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Giving money to your children and grandchildren

You might want to give money to your children or grandchildren to encourage them to save or to give them a nest-egg when they leave home. If you give money to your children, or you invest it for them, you may have to pay tax on the interest.

Giving money if you're a parent or step-parent

There's no limit on how much you can give or invest for your children or grandchildren. But the interest might be taxed as your income if:

  • you're the child's parent or step-parent
  • your child's unmarried, not a civil partner and under 18

Parents have separate limits

Each parent has a separate £100 limit. So if both parents contribute equally your child could get interest of £200 a year without either of you having to pay tax on it.

There's a separate £100 limit for each step-parent too.

Gifts made by grandparents and carers

The £100 limit only applies to parents and step-parents. You can give as much as you like to your grandchildren or other people's children - the interest won't be taxed as your income. However, the children may be eligible to pay Inheritance Tax on the amount they receive and pay tax on interest from the income of their savings.


Tax on children's income

Your children have a personal tax-free allowance each year (£9440 for the 2013-2014 tax year). They can have income (including interest) of this amount in the year without paying any tax.

A parent can apply to have their child's bank or building society interest paid without tax being taken off if:

  • the child's total income is less than their tax-free allowance
  • the child doesn't get more than £100 interest from money given to them (or invested for them) by a parent

You can apply using HM Revenue & Customs (HMRC) form R85. Give the completed form to the bank or building society. Form R40 should be completed to claim a refund if you think you have already paid too much tax on interest from your savings.


Inheritance Tax on gifts

If you give money to your children or grandchildren (or to children you care for) Inheritance Tax exemptions may mean that tax does not have to be paid on it. If you die within seven years of giving the money there might be some Inheritance Tax to pay.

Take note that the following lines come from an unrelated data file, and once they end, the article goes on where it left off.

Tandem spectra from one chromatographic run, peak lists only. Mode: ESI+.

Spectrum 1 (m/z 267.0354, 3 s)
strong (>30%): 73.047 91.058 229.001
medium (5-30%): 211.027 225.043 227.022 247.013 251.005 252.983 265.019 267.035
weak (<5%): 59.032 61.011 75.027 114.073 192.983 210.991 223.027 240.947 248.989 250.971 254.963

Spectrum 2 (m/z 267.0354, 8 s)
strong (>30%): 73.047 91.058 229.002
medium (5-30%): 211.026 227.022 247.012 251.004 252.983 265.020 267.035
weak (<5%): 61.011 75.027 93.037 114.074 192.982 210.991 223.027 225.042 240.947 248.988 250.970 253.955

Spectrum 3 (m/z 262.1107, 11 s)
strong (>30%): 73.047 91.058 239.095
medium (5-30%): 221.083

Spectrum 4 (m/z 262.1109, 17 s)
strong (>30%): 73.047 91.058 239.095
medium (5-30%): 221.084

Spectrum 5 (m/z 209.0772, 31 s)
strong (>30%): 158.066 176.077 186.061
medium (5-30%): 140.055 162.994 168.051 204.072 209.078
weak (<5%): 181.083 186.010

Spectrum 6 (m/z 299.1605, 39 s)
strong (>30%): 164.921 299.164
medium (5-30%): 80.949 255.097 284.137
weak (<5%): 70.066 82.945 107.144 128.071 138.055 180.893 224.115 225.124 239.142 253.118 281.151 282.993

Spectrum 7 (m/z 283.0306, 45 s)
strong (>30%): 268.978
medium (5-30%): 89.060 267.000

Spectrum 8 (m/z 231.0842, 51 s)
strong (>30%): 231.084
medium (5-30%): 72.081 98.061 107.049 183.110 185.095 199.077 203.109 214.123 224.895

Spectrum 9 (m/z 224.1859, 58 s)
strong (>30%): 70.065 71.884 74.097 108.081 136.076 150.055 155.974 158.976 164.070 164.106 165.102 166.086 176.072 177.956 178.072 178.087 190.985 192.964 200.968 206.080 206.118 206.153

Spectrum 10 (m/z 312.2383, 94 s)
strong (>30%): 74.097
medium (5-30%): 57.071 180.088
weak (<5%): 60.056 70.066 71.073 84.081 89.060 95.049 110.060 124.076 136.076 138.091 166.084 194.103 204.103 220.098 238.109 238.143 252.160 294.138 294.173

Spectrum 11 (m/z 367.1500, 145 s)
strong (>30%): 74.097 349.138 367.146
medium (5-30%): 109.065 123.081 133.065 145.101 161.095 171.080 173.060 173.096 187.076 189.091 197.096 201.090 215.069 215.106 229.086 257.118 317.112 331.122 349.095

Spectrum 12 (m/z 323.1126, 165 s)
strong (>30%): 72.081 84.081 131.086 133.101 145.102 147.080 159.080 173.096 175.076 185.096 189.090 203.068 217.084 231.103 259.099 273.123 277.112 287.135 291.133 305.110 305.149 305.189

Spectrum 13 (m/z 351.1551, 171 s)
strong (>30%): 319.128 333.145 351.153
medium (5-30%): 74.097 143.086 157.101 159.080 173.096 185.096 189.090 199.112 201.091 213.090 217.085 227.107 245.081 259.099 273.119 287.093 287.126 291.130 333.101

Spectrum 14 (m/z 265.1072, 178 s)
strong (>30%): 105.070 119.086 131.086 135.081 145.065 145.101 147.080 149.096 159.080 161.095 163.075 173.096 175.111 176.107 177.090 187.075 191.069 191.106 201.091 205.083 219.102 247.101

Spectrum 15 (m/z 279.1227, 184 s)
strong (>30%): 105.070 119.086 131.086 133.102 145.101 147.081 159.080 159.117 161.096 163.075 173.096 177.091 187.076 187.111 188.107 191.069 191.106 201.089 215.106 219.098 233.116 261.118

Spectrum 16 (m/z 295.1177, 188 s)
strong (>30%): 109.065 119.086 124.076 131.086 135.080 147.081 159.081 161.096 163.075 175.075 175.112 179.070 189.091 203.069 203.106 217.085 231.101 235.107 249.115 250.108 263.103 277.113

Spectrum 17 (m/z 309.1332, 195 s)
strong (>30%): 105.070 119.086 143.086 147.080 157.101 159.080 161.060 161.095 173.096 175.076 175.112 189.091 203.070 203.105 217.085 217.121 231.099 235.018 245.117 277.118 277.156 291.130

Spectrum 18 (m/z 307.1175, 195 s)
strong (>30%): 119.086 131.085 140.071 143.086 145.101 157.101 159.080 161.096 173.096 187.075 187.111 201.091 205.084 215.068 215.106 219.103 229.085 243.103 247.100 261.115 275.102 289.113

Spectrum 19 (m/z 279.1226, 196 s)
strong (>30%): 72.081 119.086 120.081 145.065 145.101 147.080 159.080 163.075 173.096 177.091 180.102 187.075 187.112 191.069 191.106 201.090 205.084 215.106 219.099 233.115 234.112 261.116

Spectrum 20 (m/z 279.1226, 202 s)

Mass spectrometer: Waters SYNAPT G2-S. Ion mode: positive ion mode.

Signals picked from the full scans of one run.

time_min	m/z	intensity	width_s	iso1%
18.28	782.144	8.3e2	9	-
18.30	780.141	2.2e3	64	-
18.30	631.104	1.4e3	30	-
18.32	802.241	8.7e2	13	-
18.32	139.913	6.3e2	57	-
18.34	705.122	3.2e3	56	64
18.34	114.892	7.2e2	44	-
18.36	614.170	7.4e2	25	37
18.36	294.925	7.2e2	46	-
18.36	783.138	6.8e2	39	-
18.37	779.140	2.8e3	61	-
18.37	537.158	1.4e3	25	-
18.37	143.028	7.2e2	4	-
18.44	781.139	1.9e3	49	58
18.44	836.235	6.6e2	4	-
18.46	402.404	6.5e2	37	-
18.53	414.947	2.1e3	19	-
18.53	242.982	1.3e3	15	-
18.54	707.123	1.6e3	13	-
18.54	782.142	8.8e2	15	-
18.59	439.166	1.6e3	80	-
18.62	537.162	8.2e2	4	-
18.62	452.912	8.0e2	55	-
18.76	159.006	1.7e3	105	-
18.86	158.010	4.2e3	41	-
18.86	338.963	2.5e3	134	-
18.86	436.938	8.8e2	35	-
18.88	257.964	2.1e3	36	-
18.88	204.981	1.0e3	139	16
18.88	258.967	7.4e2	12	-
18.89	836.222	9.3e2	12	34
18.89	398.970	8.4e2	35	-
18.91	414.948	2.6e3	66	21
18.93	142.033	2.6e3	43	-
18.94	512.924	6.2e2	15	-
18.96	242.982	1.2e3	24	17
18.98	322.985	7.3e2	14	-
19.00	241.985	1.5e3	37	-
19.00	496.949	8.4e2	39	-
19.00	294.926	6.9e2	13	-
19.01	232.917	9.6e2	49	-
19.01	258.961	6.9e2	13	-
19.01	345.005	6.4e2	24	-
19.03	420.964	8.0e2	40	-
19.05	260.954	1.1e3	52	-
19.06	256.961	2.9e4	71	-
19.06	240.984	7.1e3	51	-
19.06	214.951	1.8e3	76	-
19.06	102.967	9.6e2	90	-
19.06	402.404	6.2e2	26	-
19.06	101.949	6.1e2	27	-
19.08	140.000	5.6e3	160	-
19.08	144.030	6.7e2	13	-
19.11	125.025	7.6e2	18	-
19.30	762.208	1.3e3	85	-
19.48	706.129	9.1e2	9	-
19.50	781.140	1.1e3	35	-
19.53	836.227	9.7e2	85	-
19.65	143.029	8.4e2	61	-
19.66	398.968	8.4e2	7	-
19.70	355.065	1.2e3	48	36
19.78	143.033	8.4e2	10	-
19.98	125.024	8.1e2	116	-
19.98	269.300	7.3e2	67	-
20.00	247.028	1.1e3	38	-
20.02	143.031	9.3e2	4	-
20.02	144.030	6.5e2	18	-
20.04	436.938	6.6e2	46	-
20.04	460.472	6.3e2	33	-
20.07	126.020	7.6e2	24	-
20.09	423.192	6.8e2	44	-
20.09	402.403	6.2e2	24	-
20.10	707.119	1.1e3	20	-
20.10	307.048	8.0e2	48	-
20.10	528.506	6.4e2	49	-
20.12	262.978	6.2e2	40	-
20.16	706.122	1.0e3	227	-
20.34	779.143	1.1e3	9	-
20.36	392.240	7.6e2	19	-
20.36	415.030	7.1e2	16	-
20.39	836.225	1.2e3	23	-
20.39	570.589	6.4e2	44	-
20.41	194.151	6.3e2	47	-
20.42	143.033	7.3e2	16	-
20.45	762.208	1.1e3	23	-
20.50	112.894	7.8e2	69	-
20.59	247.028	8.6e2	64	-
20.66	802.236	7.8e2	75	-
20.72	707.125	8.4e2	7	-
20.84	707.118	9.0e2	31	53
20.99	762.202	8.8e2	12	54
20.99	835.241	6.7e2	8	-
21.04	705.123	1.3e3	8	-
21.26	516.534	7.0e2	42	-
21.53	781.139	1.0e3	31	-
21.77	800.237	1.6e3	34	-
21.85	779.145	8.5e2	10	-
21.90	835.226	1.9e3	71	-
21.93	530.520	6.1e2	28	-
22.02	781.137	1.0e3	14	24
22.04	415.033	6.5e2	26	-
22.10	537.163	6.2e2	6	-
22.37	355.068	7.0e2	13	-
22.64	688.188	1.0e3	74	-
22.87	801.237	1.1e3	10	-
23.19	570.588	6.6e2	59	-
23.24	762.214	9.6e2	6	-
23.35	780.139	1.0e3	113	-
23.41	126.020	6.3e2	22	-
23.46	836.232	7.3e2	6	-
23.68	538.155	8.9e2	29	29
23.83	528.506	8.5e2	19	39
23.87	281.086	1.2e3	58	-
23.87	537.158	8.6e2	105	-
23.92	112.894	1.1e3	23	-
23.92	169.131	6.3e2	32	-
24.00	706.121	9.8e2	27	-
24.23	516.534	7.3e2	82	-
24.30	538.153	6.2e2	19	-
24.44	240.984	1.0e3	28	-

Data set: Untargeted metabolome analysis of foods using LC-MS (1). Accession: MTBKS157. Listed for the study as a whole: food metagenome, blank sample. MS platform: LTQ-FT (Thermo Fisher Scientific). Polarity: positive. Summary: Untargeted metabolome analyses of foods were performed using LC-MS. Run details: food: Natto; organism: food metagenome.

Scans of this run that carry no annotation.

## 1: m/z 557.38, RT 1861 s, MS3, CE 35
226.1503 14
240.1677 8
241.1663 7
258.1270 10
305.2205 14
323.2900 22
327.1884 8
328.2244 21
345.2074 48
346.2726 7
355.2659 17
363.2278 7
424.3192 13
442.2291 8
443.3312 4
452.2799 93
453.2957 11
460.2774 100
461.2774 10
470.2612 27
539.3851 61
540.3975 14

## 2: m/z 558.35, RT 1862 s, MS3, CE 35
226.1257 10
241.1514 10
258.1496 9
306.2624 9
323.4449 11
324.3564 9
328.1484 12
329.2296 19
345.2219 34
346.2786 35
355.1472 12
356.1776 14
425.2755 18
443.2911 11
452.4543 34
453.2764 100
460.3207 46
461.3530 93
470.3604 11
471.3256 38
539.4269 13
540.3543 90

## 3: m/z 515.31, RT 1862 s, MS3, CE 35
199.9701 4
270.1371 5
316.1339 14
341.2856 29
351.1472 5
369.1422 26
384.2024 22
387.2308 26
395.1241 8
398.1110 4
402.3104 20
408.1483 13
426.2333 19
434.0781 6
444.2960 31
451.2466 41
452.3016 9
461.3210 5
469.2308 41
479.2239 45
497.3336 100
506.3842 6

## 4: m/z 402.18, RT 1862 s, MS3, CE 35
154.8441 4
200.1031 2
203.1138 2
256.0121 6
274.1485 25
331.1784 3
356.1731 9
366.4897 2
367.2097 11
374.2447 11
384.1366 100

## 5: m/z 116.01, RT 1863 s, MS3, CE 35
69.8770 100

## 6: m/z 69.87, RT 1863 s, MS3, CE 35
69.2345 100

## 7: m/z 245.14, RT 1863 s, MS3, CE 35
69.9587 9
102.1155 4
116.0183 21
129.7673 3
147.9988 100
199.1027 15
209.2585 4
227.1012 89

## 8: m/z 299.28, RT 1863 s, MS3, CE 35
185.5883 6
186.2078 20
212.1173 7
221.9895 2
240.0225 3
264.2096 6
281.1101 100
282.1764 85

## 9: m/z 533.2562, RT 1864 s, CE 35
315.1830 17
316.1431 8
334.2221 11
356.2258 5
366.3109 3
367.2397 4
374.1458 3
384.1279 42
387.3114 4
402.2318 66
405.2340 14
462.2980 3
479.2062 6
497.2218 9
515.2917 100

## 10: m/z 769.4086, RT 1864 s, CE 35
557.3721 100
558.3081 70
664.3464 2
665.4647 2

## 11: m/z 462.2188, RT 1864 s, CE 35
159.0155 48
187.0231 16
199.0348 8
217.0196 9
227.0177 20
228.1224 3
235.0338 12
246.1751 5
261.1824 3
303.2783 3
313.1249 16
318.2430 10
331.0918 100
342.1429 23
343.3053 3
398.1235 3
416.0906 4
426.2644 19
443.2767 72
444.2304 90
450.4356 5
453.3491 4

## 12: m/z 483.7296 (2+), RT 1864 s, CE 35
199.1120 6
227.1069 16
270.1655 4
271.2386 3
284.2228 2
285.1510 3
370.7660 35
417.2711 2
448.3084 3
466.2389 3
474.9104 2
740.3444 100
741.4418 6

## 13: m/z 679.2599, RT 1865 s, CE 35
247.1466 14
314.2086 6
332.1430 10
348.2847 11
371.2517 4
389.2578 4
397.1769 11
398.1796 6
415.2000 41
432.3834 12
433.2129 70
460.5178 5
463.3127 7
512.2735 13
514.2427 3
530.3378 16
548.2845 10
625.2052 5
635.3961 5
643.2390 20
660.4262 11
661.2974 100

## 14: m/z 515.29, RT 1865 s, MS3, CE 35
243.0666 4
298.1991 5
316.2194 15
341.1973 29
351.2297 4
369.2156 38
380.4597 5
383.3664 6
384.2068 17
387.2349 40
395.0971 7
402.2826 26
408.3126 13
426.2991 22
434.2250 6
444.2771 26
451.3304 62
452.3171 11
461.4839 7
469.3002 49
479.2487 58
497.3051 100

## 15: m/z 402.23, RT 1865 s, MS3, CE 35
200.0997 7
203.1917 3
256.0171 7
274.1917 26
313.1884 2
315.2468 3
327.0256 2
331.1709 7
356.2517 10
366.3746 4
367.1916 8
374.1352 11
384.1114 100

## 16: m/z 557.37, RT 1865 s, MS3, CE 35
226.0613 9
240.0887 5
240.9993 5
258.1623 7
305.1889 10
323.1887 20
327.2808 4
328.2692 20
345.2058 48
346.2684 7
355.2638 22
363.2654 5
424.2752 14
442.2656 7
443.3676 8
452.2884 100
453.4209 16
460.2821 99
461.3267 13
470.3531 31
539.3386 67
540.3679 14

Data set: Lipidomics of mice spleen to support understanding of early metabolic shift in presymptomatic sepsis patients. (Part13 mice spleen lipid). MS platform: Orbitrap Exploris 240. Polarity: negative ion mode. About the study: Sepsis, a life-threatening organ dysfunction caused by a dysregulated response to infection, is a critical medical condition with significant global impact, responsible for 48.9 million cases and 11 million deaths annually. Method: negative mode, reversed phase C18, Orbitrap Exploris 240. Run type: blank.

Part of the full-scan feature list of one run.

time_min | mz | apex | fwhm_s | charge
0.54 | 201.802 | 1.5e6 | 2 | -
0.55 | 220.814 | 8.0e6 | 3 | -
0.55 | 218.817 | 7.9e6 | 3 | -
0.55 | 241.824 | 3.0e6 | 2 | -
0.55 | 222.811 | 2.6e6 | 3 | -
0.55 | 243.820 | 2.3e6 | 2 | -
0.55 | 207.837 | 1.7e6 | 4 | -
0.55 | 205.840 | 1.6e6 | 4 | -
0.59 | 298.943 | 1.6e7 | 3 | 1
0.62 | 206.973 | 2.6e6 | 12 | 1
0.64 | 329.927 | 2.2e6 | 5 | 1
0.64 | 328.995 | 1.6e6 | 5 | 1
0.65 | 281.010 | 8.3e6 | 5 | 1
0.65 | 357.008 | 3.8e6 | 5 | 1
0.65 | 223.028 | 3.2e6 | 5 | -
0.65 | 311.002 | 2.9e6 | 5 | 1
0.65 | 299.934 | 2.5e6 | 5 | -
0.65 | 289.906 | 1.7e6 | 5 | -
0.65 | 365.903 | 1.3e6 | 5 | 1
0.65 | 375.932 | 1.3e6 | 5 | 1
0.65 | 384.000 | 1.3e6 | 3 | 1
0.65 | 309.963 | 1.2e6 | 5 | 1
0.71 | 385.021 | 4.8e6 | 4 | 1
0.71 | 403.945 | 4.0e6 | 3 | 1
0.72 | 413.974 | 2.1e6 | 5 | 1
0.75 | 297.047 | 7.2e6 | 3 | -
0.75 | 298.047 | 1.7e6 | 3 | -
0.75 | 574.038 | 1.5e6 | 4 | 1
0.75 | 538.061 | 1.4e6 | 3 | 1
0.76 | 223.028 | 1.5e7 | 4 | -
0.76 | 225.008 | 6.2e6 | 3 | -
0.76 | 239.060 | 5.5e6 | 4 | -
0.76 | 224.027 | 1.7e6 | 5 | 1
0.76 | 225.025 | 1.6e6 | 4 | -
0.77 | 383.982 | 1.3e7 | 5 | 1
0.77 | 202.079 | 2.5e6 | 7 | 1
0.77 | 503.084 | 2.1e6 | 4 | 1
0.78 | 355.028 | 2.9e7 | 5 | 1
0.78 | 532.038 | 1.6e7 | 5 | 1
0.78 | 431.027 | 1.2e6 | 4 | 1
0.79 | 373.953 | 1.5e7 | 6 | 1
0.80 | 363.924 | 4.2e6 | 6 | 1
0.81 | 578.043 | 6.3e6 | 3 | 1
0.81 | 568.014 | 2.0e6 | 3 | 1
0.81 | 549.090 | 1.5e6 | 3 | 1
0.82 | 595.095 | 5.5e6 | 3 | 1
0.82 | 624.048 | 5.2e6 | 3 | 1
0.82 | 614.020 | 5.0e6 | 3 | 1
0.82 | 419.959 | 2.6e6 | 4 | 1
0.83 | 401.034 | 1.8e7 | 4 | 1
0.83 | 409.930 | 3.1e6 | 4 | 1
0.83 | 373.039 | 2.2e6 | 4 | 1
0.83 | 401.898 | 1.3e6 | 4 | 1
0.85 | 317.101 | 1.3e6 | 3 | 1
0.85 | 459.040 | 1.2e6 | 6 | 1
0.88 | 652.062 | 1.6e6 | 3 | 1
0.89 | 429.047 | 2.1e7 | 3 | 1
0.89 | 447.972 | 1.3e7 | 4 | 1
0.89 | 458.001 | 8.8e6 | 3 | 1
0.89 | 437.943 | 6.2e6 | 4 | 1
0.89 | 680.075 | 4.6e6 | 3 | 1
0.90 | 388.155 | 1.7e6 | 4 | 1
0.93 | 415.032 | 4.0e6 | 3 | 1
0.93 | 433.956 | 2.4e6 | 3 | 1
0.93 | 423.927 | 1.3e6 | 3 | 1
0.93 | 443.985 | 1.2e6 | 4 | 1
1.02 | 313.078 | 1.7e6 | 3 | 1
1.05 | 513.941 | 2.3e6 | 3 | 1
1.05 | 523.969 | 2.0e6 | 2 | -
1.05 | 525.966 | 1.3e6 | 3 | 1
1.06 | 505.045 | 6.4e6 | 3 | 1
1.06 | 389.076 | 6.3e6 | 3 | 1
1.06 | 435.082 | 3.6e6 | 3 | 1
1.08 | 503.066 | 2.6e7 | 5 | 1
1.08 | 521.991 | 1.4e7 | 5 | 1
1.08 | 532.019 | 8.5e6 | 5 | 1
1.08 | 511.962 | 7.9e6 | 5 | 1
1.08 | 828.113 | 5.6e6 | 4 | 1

Tax-free savings for children

There are various tax-free savings schemes you could use for your children.

The Child Trust Fund

The Child Trust Fund (CTF) is a long-term tax-free savings account for children born between 1 September 2002 and 2 January 2011 only.

Your child could get an account if:

  • you were paid UK Child Benefit for that child for at least one day before 4 January 2011
  • your child lives in the UK
  • your child is not subject to any immigration restriction

HMRC will send you a voucher to open the account. The voucher could be worth £50 or £250 depending on when your child was born. You can get an extra payment too if for example you're on a low income.

Anybody can put money into the child's account. From 1 November 2011, the limit for all contributions is £3,720 a year. There will be no tax to pay on any interest or gains. Your child can only take the money out of the account when they are 18.


Junior Individual Savings Accounts (ISAs)

Junior ISAs are long-term, tax-free savings for children under 18 who do not have a CTF account. From 1 November 2011, your child can have a Junior ISA if they:

  • are under 18
  • live in the UK
  • are not entitled to a Child Trust Fund account

The money in a Junior ISA belongs to the child and can't be taken out until they are 18.

Children's Bonus Bonds (NS&I)

You can invest from 25 to 3,000 for five years. The interest and guaranteed bonus are tax-free for you and your children.


Other savings products

There are other savings products you may want to consider for children. As these are not specifically designed for children in some cases you will have to manage the account until the child reaches a certain age.


Putting money into a family trust

You can use a family trust to look after money and provide an income for children who can't manage their own affairs.

Setting up a trust is complicated so you may want to work with a solicitor or tax adviser. You need to tell HM Revenue & Customs if you set up a trust.

This content is subject to Crown Copyright

Source:
DirectGov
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